Saturday, 22 September, 2018

Woman’s Selfies Capture Parasite Moving Under Her Skin

Woman’s Selfies Capture Parasite Moving Under Her Skin Woman’s Selfies Capture Parasite Moving Under Her Skin
Melissa Porter | 23 June, 2018, 19:25

When doctors opened up her face, they found a Dirofilaria repens.

Apart from occasional itching and burning the worm caused no other symptoms.

The woman first noticed the lump under her left eye.

It traveled underneath her skin.

A thirty-two years old Russian woman who experienced characteristically moving and itchy lumps on the face was diagnosed with a shocking condition.

But after five days, that had disappeared and a disturbing group of bubble-looking lumps appeared above her eyelid, which stayed there for ten days. This patient made a full recovery once the worm was removed surgically.

The case - and shocking images - were published Thursday in a report titled "Migrating Dirofilaria repens" in the New England Journal of Medicine, detailing a case in which a woman from Russian Federation contracted a parasite through a mosquito bite.

A physical examination showed a superficial moving along the lump.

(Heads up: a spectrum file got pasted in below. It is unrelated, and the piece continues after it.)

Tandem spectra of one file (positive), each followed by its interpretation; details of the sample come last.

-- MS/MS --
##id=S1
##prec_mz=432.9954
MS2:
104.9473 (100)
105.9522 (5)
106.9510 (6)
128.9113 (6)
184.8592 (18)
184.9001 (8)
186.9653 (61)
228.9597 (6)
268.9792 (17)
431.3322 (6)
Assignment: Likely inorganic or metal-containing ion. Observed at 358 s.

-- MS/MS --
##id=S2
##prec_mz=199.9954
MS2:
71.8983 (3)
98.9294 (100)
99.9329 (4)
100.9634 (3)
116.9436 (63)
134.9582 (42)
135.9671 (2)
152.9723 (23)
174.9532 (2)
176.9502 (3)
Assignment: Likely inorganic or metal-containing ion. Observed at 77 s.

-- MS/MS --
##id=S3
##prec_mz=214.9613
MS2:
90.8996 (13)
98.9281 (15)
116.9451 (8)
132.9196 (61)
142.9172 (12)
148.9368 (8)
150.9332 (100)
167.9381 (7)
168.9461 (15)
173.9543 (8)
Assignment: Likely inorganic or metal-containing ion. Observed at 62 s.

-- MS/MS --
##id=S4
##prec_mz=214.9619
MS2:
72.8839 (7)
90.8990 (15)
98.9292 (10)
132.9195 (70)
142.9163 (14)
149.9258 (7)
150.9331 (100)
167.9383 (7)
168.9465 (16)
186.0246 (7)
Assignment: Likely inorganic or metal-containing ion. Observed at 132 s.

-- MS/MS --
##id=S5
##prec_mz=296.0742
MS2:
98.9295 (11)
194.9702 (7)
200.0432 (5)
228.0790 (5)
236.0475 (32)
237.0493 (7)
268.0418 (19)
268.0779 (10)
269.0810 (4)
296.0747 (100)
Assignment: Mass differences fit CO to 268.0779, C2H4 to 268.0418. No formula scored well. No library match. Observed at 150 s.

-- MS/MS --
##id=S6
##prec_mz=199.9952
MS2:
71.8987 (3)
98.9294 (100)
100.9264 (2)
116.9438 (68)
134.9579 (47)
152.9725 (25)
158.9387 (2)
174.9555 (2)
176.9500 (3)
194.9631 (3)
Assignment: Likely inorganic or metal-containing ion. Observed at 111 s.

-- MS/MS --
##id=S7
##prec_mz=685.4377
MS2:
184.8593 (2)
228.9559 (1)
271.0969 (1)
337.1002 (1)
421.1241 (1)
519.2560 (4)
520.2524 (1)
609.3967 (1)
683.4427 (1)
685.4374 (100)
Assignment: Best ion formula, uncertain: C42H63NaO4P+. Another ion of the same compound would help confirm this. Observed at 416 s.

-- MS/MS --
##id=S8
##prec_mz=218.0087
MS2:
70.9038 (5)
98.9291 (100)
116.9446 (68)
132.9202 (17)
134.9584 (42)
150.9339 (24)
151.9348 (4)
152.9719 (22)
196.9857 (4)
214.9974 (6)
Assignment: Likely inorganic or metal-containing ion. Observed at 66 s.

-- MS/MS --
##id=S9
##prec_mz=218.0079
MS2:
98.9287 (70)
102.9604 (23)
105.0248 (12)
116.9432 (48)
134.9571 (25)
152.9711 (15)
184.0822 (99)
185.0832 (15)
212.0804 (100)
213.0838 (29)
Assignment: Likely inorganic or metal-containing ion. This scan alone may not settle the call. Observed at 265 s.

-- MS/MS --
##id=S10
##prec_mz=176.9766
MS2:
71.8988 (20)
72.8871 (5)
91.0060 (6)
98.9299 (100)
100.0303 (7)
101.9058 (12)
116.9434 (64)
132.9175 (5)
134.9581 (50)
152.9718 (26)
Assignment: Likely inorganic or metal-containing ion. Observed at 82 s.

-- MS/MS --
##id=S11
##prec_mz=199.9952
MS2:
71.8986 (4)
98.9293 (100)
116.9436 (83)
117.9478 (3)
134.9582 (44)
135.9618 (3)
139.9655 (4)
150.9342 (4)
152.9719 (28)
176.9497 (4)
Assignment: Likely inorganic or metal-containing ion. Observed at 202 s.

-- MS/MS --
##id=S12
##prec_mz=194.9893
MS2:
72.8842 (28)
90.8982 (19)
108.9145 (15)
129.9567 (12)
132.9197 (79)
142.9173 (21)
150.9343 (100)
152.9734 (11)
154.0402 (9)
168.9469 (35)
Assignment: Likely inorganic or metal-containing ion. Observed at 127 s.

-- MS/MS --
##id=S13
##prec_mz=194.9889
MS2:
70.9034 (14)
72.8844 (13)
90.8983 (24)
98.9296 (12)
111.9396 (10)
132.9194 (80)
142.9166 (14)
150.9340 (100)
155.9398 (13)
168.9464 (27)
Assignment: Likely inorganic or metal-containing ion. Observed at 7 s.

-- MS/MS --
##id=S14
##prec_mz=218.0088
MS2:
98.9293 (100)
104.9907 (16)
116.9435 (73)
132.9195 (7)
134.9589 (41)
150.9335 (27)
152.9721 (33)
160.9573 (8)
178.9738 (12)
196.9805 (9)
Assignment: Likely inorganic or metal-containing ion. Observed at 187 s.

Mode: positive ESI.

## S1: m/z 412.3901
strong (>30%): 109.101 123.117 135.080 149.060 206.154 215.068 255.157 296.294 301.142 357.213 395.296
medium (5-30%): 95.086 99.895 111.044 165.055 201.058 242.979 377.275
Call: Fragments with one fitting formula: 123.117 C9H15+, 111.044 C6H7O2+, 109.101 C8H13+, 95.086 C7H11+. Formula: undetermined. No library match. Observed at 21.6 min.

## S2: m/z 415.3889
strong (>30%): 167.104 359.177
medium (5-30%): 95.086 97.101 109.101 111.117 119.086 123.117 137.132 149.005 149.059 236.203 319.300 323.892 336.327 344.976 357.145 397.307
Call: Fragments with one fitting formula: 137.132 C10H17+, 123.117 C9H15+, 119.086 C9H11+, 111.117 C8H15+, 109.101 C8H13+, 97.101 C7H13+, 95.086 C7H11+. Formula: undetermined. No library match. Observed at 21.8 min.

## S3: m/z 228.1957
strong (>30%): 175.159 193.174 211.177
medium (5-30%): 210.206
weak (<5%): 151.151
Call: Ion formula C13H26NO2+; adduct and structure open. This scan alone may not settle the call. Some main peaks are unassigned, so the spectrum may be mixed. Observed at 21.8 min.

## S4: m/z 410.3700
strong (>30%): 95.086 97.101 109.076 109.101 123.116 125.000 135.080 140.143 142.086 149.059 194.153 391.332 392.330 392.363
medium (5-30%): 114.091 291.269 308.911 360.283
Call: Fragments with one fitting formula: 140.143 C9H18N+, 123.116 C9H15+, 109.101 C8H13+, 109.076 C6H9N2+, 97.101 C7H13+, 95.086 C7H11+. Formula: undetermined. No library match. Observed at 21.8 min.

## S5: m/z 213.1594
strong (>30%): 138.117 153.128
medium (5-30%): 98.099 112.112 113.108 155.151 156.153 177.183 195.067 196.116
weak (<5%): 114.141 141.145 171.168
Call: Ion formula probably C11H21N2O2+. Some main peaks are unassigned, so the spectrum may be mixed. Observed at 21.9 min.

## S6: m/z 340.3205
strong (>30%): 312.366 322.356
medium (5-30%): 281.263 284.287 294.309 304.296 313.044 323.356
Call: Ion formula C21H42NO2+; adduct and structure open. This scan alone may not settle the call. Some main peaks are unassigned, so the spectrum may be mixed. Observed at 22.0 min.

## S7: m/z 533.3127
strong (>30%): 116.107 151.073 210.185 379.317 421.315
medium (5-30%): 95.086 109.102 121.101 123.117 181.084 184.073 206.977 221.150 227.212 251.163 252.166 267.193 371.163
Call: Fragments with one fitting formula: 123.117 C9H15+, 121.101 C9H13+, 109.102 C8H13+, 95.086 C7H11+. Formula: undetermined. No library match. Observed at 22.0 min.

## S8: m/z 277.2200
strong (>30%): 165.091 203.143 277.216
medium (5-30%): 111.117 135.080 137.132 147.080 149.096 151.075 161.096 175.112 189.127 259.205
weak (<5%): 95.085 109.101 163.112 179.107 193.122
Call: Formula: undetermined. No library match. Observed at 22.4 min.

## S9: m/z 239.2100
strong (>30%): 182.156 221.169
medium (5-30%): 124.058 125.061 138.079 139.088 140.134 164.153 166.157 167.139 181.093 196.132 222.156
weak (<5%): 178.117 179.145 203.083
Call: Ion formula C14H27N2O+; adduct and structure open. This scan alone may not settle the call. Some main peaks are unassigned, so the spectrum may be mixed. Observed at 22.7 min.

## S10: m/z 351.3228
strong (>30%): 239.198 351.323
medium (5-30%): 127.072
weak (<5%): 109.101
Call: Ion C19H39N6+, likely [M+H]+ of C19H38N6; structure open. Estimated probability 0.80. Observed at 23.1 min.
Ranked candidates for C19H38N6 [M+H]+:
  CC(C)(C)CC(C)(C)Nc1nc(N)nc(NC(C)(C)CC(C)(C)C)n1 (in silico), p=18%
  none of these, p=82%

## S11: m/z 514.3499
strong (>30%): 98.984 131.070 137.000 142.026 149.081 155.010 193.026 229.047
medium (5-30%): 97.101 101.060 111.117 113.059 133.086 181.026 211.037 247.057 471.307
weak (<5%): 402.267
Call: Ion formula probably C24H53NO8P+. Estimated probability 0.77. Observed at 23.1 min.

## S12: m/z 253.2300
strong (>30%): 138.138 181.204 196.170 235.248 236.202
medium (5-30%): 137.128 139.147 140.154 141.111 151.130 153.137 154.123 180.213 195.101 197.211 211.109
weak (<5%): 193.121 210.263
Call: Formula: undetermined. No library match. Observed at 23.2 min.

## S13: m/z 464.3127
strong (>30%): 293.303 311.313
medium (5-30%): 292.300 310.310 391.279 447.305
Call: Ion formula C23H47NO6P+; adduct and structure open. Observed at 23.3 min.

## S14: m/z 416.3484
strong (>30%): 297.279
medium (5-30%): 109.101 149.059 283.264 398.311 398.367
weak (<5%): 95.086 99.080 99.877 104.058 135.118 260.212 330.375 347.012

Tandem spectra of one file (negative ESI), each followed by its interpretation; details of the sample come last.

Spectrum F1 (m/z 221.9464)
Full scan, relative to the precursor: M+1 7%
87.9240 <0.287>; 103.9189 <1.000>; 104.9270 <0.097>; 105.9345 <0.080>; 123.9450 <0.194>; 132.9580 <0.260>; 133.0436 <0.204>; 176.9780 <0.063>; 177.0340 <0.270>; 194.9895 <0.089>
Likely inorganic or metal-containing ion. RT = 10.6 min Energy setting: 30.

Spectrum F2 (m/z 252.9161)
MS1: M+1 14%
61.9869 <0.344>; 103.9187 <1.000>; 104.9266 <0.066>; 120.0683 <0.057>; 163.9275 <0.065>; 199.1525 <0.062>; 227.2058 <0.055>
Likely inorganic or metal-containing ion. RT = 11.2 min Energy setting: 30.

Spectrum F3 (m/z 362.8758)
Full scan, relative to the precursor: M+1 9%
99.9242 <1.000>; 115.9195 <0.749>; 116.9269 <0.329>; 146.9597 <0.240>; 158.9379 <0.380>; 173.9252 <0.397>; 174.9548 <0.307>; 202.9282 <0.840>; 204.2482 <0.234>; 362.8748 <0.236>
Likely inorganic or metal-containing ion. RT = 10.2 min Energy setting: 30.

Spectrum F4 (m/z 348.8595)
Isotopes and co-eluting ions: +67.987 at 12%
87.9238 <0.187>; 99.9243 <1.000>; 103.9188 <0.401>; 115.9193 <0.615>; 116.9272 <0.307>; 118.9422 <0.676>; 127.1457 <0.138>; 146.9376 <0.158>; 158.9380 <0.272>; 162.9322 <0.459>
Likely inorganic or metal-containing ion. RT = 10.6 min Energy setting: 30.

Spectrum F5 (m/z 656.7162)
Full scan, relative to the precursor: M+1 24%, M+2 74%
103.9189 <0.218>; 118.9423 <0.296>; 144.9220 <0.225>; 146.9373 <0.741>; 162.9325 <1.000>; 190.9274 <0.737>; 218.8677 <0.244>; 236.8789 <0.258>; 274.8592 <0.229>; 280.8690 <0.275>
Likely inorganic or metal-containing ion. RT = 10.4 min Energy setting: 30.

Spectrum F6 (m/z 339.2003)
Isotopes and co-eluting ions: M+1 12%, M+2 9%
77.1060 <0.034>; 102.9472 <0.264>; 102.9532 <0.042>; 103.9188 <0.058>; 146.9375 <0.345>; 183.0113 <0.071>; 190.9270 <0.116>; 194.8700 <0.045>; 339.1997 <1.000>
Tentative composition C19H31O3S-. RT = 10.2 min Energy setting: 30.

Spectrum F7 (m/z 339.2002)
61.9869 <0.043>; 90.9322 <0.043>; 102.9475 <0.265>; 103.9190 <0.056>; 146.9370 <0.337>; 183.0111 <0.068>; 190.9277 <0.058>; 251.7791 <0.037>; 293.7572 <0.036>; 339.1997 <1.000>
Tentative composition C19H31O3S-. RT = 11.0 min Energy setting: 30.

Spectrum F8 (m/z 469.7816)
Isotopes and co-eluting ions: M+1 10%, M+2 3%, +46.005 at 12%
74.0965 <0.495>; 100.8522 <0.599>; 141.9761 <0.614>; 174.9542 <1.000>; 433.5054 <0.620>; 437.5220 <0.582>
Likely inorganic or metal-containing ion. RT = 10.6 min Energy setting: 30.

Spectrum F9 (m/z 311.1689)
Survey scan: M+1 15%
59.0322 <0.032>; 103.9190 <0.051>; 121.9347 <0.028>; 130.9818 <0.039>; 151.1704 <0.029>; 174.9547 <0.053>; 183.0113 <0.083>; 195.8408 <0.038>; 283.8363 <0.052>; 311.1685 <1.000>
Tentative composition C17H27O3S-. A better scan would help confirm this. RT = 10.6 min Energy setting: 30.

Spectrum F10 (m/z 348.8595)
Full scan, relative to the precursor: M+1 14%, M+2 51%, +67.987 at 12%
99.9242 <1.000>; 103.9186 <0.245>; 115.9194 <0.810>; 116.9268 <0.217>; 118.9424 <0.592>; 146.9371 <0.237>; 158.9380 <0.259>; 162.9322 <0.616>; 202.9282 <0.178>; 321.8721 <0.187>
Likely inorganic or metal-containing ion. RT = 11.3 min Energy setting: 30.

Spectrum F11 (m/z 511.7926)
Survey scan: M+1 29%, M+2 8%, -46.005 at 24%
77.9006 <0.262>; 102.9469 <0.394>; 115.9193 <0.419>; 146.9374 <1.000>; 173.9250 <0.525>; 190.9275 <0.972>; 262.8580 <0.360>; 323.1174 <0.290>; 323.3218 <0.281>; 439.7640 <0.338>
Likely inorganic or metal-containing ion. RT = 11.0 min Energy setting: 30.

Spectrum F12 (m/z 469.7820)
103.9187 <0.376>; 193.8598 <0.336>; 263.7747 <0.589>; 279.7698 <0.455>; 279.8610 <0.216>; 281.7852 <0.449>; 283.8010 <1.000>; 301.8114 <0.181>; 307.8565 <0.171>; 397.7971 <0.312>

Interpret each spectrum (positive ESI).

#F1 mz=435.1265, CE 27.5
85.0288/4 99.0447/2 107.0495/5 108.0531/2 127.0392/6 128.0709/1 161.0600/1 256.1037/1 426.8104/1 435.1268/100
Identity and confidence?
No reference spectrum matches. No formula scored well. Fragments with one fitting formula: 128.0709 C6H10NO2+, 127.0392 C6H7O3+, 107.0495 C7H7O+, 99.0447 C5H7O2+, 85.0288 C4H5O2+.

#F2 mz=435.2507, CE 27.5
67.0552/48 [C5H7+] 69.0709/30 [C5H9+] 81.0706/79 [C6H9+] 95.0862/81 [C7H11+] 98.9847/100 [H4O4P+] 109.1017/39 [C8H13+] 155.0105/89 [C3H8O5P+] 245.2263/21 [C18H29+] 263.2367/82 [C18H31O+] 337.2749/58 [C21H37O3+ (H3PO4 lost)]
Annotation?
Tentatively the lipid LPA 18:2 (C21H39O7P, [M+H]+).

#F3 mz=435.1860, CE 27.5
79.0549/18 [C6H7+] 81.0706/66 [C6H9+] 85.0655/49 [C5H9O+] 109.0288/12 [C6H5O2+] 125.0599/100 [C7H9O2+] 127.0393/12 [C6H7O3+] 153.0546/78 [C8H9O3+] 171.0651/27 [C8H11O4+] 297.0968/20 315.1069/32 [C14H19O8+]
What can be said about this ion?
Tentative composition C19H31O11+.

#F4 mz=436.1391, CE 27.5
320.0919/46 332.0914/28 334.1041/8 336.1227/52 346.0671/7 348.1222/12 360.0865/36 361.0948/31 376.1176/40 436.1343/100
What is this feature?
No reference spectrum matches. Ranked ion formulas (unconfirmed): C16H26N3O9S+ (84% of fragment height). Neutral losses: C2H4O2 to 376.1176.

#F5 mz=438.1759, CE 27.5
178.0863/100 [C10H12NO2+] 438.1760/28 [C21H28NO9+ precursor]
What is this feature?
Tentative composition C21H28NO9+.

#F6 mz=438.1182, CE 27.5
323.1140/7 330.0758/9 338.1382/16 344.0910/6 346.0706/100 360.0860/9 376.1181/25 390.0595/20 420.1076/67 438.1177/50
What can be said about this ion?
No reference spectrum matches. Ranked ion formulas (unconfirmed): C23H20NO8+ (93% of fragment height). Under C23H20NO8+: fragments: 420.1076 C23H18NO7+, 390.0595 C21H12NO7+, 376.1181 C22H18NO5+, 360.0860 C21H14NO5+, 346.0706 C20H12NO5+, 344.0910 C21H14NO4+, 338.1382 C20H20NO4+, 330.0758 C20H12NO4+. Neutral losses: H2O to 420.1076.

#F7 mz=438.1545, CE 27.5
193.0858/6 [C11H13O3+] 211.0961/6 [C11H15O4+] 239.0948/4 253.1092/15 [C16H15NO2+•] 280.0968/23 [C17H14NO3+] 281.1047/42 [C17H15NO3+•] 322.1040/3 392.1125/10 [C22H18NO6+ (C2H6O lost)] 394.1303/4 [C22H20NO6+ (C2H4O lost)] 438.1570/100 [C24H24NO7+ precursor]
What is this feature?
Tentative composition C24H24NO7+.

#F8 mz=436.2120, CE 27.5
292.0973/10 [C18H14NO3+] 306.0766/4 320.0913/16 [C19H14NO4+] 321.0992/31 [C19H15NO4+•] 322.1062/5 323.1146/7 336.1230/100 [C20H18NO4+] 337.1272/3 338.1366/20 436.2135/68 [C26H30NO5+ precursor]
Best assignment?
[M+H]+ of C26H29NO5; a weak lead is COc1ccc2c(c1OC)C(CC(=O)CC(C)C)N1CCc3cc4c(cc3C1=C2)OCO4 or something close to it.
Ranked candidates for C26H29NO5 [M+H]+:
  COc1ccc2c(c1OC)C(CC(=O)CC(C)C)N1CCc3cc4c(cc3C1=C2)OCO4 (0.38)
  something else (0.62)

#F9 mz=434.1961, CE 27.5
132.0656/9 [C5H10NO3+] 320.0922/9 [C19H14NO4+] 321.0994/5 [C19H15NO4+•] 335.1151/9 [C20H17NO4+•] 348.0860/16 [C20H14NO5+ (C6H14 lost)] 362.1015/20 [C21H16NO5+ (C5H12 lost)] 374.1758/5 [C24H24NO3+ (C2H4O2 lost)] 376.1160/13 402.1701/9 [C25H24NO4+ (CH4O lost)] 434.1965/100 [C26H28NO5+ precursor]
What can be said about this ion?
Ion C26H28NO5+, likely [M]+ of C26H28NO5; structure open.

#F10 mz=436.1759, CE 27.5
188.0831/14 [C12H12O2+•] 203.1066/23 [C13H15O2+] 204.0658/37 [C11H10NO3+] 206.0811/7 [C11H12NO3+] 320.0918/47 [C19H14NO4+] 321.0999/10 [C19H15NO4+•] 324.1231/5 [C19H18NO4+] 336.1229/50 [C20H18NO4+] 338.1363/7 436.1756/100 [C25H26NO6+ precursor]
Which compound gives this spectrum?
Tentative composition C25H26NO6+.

On subsequent DNA testing of the removed parasite, it was clear that the worm was a nematode parasite typically called Dirofilaria repens.

A 32-year-old woman in Russian Federation noticed a small lump beneath her left eye, and she took a selfie to document the mysterious bulge, according to the report on The New England Journal of Medicine.

The worms can grow from between five and 17cm long, and live inside the subcutaneous connective tissues of their hosts, according to the American Association of Veterinary Parasitologists. This organism usually finds it hard for breeding when human beings become the host through mosquito bites.

It's relatively harmless for humans.

. The worm can move around to various parts of the body including the eyes, lips, knees, and groin.

Doctors determined that the wandering wart was actually a marauding parasite, likely transmitted by a mosquito bite on her trip. As the parasite can not lay eggs inside a human host, once the organism is removed, the patient is well enough to go home. The Centers for Disease Control and Prevention reports that D. repens are not found in the USA, but the country does harbor relatives D. immitis, which cause heartworm disease in dogs, and D. tenuis, which affect raccoons. Cases have been reported around the globe, particularly in parts of Europe, Asia and Africa.

But according to the report in Parasites & Vectors, if D. repens continues to spread, it's possible that it could be introduced in the United States by infected dogs who come into the country.